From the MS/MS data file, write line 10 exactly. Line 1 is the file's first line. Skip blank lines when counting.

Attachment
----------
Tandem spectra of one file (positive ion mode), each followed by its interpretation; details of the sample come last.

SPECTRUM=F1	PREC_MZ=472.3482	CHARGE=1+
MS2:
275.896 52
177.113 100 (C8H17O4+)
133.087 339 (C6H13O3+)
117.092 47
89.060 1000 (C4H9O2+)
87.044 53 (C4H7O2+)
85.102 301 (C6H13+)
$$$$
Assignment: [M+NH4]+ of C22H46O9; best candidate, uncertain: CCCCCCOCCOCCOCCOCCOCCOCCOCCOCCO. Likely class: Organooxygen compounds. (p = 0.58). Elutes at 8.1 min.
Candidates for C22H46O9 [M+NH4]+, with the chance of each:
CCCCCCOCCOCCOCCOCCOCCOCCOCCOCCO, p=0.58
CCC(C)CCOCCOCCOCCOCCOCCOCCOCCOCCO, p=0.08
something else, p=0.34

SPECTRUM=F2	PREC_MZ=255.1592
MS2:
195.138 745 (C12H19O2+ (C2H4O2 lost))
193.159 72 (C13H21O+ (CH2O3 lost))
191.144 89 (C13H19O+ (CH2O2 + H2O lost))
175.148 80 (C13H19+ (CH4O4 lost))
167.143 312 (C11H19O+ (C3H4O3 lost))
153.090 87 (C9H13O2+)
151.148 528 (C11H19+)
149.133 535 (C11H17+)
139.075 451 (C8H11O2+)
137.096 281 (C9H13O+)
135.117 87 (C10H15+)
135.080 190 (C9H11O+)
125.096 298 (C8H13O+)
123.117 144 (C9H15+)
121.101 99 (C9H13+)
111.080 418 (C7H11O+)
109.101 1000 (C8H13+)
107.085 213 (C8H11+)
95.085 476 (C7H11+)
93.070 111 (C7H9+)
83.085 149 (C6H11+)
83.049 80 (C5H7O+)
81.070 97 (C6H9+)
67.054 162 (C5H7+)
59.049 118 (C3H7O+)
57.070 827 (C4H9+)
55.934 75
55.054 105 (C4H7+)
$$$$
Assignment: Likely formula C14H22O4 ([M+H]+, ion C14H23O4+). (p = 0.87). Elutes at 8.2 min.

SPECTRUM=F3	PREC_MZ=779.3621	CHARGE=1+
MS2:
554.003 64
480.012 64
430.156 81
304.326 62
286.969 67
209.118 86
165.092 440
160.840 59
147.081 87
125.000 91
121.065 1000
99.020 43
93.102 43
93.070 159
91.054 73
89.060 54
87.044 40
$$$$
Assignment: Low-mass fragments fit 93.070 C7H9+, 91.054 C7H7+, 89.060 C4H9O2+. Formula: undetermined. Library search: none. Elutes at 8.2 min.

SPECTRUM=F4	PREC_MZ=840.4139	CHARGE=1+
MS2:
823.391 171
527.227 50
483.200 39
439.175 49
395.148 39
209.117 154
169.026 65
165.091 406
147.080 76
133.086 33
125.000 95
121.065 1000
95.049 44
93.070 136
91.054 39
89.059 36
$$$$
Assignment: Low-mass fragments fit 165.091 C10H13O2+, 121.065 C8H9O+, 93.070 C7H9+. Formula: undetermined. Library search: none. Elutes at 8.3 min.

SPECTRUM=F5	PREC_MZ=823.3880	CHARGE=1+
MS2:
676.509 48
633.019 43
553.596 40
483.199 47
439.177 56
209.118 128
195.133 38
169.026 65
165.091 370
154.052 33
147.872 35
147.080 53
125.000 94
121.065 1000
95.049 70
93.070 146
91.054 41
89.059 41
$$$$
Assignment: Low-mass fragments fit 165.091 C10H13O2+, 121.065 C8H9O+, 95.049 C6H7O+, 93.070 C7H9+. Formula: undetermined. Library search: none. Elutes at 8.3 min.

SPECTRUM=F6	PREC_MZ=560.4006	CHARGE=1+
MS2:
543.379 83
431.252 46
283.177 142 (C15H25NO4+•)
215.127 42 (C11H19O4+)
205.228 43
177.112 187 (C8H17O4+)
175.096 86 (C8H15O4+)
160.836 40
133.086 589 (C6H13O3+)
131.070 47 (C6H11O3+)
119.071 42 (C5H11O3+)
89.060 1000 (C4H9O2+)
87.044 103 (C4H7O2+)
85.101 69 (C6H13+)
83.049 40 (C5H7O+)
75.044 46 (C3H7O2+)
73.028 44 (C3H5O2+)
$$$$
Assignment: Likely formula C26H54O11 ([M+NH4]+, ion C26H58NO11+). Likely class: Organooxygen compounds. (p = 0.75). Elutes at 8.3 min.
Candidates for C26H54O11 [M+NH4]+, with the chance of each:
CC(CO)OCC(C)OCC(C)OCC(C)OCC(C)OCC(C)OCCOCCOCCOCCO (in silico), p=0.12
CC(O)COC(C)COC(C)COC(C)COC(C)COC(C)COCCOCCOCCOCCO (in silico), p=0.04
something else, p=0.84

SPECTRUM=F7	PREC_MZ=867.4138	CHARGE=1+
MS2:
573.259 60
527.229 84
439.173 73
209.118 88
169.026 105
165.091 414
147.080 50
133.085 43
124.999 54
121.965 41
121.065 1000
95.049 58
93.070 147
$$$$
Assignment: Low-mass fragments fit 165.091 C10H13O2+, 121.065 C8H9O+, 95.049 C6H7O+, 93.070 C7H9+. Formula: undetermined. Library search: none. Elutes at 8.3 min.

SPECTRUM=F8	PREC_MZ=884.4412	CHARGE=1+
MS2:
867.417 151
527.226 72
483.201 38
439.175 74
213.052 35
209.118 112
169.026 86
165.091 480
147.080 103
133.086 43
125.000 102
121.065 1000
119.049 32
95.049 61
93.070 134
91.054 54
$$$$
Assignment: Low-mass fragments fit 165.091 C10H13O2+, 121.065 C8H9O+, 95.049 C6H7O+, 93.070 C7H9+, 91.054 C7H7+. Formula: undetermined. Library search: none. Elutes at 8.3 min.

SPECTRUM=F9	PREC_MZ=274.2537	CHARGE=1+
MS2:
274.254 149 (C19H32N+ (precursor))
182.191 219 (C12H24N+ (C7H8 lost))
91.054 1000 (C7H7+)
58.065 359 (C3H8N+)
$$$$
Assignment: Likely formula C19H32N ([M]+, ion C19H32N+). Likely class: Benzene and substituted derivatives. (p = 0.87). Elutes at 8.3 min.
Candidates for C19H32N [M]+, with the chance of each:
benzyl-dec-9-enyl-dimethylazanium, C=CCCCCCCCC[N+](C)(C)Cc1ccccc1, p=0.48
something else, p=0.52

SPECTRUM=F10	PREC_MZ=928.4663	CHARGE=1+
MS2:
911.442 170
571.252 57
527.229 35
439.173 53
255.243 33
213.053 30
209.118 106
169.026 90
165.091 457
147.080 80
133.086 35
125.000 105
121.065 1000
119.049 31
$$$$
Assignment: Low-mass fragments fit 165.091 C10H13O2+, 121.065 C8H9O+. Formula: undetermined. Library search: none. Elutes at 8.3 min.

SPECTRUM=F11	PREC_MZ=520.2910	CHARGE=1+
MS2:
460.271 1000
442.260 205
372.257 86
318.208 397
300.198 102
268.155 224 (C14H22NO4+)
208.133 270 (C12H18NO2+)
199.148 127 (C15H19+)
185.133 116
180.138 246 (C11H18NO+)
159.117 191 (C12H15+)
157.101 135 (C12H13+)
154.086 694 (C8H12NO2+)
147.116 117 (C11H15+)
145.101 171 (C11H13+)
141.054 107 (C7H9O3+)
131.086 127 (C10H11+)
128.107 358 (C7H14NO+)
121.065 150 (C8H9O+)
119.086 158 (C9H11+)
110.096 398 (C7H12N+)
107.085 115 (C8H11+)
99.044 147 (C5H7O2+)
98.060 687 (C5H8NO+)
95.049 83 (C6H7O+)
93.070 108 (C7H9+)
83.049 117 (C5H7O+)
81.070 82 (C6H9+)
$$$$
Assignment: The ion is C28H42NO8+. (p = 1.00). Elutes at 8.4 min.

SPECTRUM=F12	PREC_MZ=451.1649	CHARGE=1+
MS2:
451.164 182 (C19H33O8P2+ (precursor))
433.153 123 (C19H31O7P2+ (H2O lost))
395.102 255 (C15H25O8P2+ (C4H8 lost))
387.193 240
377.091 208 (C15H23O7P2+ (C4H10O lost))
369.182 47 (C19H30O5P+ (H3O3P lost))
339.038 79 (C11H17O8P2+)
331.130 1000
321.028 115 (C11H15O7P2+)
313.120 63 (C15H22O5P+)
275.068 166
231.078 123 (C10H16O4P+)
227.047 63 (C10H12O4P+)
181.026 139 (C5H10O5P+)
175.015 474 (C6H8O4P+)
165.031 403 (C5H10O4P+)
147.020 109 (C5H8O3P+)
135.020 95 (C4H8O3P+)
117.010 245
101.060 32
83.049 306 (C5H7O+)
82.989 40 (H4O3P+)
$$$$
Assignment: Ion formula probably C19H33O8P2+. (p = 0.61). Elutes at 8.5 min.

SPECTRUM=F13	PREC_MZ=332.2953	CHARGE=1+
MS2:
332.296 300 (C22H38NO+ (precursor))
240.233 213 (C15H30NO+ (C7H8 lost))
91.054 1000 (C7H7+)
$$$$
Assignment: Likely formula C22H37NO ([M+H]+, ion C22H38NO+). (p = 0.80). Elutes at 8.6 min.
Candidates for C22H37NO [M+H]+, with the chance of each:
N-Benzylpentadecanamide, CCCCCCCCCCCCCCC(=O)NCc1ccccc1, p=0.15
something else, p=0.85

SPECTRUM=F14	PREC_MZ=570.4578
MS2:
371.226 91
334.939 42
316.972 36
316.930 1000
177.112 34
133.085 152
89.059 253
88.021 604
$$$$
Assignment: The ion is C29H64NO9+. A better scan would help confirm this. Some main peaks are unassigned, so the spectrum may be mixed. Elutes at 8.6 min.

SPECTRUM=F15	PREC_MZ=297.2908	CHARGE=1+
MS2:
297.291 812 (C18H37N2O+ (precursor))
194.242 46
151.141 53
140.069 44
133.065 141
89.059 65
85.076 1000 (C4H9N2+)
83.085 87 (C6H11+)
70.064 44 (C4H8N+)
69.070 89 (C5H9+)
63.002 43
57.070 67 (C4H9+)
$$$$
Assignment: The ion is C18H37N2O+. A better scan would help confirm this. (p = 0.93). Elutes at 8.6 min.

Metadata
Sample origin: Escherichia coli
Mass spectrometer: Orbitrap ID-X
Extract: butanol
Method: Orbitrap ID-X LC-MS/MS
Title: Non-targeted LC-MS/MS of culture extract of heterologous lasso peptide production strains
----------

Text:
85.102 301 (C6H13+)